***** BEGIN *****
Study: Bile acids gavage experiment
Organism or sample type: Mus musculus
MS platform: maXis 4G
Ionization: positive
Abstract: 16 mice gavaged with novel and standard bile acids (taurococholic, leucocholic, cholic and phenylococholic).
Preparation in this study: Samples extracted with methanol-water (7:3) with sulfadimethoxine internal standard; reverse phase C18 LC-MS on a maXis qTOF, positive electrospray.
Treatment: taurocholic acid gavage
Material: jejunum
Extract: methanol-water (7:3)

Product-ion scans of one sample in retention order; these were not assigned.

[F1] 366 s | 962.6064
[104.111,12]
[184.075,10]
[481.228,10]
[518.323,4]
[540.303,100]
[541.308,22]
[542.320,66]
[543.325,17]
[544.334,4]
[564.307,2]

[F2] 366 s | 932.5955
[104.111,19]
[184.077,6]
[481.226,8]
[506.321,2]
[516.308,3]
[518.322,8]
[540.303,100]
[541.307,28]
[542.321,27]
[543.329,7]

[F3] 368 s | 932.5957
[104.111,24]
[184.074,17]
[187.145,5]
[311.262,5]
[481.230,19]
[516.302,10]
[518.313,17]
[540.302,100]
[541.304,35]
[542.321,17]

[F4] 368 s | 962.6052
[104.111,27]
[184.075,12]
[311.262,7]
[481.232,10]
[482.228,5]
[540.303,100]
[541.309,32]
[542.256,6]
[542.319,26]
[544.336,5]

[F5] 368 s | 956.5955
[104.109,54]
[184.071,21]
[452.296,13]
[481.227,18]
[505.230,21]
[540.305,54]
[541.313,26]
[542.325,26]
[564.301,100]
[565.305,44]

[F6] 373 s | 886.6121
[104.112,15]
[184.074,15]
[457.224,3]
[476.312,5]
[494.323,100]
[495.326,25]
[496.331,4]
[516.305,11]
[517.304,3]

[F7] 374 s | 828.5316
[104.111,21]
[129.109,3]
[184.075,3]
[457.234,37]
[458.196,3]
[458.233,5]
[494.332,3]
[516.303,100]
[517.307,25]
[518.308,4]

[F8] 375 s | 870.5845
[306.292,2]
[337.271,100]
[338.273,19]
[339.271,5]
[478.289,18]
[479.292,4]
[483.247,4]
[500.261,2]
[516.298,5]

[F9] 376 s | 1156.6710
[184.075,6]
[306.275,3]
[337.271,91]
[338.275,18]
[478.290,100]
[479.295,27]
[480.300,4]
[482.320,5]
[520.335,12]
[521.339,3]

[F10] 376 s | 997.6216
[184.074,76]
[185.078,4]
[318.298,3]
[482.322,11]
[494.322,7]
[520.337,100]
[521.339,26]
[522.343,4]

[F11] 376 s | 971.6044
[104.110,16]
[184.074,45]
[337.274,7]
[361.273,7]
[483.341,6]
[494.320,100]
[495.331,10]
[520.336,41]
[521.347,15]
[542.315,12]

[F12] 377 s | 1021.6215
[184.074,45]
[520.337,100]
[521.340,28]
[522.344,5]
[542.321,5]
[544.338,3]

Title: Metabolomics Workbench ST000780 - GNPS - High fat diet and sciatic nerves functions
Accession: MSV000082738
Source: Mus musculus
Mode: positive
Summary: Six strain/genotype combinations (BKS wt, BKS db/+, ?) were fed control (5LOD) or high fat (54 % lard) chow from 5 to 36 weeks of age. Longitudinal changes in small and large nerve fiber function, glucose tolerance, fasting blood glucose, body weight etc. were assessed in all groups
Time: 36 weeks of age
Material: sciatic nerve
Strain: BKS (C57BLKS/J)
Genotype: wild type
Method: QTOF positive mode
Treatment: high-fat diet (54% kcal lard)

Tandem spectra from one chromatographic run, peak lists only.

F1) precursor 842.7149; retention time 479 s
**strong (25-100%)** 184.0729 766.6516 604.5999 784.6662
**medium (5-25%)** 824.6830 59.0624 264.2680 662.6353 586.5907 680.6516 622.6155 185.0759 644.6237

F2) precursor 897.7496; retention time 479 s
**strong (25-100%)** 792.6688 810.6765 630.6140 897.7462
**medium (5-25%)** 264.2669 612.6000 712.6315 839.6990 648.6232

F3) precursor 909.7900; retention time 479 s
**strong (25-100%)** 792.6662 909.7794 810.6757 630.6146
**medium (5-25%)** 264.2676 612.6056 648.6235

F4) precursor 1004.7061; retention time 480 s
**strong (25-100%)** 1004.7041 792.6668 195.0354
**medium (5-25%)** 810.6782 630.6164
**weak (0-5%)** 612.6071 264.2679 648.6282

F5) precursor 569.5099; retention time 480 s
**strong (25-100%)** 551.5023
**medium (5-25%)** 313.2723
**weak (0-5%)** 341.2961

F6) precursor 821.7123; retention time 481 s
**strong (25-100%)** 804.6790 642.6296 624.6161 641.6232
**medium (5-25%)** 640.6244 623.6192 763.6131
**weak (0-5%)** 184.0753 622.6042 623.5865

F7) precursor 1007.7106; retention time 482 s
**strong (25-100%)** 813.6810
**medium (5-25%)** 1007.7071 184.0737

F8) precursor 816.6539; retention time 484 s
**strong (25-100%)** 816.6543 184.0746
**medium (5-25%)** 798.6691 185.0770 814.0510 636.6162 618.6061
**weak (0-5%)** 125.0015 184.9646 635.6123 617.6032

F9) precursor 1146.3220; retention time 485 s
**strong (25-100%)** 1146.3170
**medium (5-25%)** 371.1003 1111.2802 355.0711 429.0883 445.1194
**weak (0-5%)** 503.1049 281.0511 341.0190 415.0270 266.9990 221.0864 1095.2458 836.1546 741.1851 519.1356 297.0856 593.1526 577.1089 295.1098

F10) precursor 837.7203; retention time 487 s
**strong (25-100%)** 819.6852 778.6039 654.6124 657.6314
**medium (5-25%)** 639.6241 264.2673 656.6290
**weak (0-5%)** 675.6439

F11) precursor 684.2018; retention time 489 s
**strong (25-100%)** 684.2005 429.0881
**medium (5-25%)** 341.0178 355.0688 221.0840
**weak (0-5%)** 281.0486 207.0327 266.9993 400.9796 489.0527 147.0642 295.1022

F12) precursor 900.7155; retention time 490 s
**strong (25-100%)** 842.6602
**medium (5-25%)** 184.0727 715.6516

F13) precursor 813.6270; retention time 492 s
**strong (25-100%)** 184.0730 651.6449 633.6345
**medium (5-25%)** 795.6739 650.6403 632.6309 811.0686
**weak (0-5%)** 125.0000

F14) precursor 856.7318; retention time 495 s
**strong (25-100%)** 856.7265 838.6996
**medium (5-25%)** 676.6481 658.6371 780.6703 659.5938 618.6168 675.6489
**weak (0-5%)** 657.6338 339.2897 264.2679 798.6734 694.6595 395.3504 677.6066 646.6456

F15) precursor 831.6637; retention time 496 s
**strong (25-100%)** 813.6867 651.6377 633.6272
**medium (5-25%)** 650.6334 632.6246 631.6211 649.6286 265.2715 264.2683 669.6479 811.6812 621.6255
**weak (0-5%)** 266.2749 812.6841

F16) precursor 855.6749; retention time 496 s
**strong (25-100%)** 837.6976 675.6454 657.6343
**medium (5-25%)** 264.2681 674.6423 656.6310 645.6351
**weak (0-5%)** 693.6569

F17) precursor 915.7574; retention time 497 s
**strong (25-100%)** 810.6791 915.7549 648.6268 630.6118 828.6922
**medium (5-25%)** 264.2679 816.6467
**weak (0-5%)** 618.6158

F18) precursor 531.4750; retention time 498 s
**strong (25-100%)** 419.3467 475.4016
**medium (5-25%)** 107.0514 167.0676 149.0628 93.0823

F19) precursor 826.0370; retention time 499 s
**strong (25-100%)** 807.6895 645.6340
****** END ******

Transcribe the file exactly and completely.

Study: Bile acids gavage experiment
Organism or sample type: Mus musculus
MS platform: maXis 4G
Ionization: positive
Abstract: 16 mice gavaged with novel and standard bile acids (taurococholic, leucocholic, cholic and phenylococholic).
Preparation in this study: Samples extracted with methanol-water (7:3) with sulfadimethoxine internal standard; reverse phase C18 LC-MS on a maXis qTOF, positive electrospray.
Treatment: taurocholic acid gavage
Material: jejunum
Extract: methanol-water (7:3)

Product-ion scans of one sample in retention order; these were not assigned.

[F1] 366 s | 962.6064
[104.111,12]
[184.075,10]
[481.228,10]
[518.323,4]
[540.303,100]
[541.308,22]
[542.320,66]
[543.325,17]
[544.334,4]
[564.307,2]

[F2] 366 s | 932.5955
[104.111,19]
[184.077,6]
[481.226,8]
[506.321,2]
[516.308,3]
[518.322,8]
[540.303,100]
[541.307,28]
[542.321,27]
[543.329,7]

[F3] 368 s | 932.5957
[104.111,24]
[184.074,17]
[187.145,5]
[311.262,5]
[481.230,19]
[516.302,10]
[518.313,17]
[540.302,100]
[541.304,35]
[542.321,17]

[F4] 368 s | 962.6052
[104.111,27]
[184.075,12]
[311.262,7]
[481.232,10]
[482.228,5]
[540.303,100]
[541.309,32]
[542.256,6]
[542.319,26]
[544.336,5]

[F5] 368 s | 956.5955
[104.109,54]
[184.071,21]
[452.296,13]
[481.227,18]
[505.230,21]
[540.305,54]
[541.313,26]
[542.325,26]
[564.301,100]
[565.305,44]

[F6] 373 s | 886.6121
[104.112,15]
[184.074,15]
[457.224,3]
[476.312,5]
[494.323,100]
[495.326,25]
[496.331,4]
[516.305,11]
[517.304,3]

[F7] 374 s | 828.5316
[104.111,21]
[129.109,3]
[184.075,3]
[457.234,37]
[458.196,3]
[458.233,5]
[494.332,3]
[516.303,100]
[517.307,25]
[518.308,4]

[F8] 375 s | 870.5845
[306.292,2]
[337.271,100]
[338.273,19]
[339.271,5]
[478.289,18]
[479.292,4]
[483.247,4]
[500.261,2]
[516.298,5]

[F9] 376 s | 1156.6710
[184.075,6]
[306.275,3]
[337.271,91]
[338.275,18]
[478.290,100]
[479.295,27]
[480.300,4]
[482.320,5]
[520.335,12]
[521.339,3]

[F10] 376 s | 997.6216
[184.074,76]
[185.078,4]
[318.298,3]
[482.322,11]
[494.322,7]
[520.337,100]
[521.339,26]
[522.343,4]

[F11] 376 s | 971.6044
[104.110,16]
[184.074,45]
[337.274,7]
[361.273,7]
[483.341,6]
[494.320,100]
[495.331,10]
[520.336,41]
[521.347,15]
[542.315,12]

[F12] 377 s | 1021.6215
[184.074,45]
[520.337,100]
[521.340,28]
[522.344,5]
[542.321,5]
[544.338,3]

Title: Metabolomics Workbench ST000780 - GNPS - High fat diet and sciatic nerves functions
Accession: MSV000082738
Source: Mus musculus
Mode: positive
Summary: Six strain/genotype combinations (BKS wt, BKS db/+, ?) were fed control (5LOD) or high fat (54 % lard) chow from 5 to 36 weeks of age. Longitudinal changes in small and large nerve fiber function, glucose tolerance, fasting blood glucose, body weight etc. were assessed in all groups
Time: 36 weeks of age
Material: sciatic nerve
Strain: BKS (C57BLKS/J)
Genotype: wild type
Method: QTOF positive mode
Treatment: high-fat diet (54% kcal lard)

Tandem spectra from one chromatographic run, peak lists only.

F1) precursor 842.7149; retention time 479 s
**strong (25-100%)** 184.0729 766.6516 604.5999 784.6662
**medium (5-25%)** 824.6830 59.0624 264.2680 662.6353 586.5907 680.6516 622.6155 185.0759 644.6237

F2) precursor 897.7496; retention time 479 s
**strong (25-100%)** 792.6688 810.6765 630.6140 897.7462
**medium (5-25%)** 264.2669 612.6000 712.6315 839.6990 648.6232

F3) precursor 909.7900; retention time 479 s
**strong (25-100%)** 792.6662 909.7794 810.6757 630.6146
**medium (5-25%)** 264.2676 612.6056 648.6235

F4) precursor 1004.7061; retention time 480 s
**strong (25-100%)** 1004.7041 792.6668 195.0354
**medium (5-25%)** 810.6782 630.6164
**weak (0-5%)** 612.6071 264.2679 648.6282

F5) precursor 569.5099; retention time 480 s
**strong (25-100%)** 551.5023
**medium (5-25%)** 313.2723
**weak (0-5%)** 341.2961

F6) precursor 821.7123; retention time 481 s
**strong (25-100%)** 804.6790 642.6296 624.6161 641.6232
**medium (5-25%)** 640.6244 623.6192 763.6131
**weak (0-5%)** 184.0753 622.6042 623.5865

F7) precursor 1007.7106; retention time 482 s
**strong (25-100%)** 813.6810
**medium (5-25%)** 1007.7071 184.0737

F8) precursor 816.6539; retention time 484 s
**strong (25-100%)** 816.6543 184.0746
**medium (5-25%)** 798.6691 185.0770 814.0510 636.6162 618.6061
**weak (0-5%)** 125.0015 184.9646 635.6123 617.6032

F9) precursor 1146.3220; retention time 485 s
**strong (25-100%)** 1146.3170
**medium (5-25%)** 371.1003 1111.2802 355.0711 429.0883 445.1194
**weak (0-5%)** 503.1049 281.0511 341.0190 415.0270 266.9990 221.0864 1095.2458 836.1546 741.1851 519.1356 297.0856 593.1526 577.1089 295.1098

F10) precursor 837.7203; retention time 487 s
**strong (25-100%)** 819.6852 778.6039 654.6124 657.6314
**medium (5-25%)** 639.6241 264.2673 656.6290
**weak (0-5%)** 675.6439

F11) precursor 684.2018; retention time 489 s
**strong (25-100%)** 684.2005 429.0881
**medium (5-25%)** 341.0178 355.0688 221.0840
**weak (0-5%)** 281.0486 207.0327 266.9993 400.9796 489.0527 147.0642 295.1022

F12) precursor 900.7155; retention time 490 s
**strong (25-100%)** 842.6602
**medium (5-25%)** 184.0727 715.6516

F13) precursor 813.6270; retention time 492 s
**strong (25-100%)** 184.0730 651.6449 633.6345
**medium (5-25%)** 795.6739 650.6403 632.6309 811.0686
**weak (0-5%)** 125.0000

F14) precursor 856.7318; retention time 495 s
**strong (25-100%)** 856.7265 838.6996
**medium (5-25%)** 676.6481 658.6371 780.6703 659.5938 618.6168 675.6489
**weak (0-5%)** 657.6338 339.2897 264.2679 798.6734 694.6595 395.3504 677.6066 646.6456

F15) precursor 831.6637; retention time 496 s
**strong (25-100%)** 813.6867 651.6377 633.6272
**medium (5-25%)** 650.6334 632.6246 631.6211 649.6286 265.2715 264.2683 669.6479 811.6812 621.6255
**weak (0-5%)** 266.2749 812.6841

F16) precursor 855.6749; retention time 496 s
**strong (25-100%)** 837.6976 675.6454 657.6343
**medium (5-25%)** 264.2681 674.6423 656.6310 645.6351
**weak (0-5%)** 693.6569

F17) precursor 915.7574; retention time 497 s
**strong (25-100%)** 810.6791 915.7549 648.6268 630.6118 828.6922
**medium (5-25%)** 264.2679 816.6467
**weak (0-5%)** 618.6158

F18) precursor 531.4750; retention time 498 s
**strong (25-100%)** 419.3467 475.4016
**medium (5-25%)** 107.0514 167.0676 149.0628 93.0823

F19) precursor 826.0370; retention time 499 s
**strong (25-100%)** 807.6895 645.6340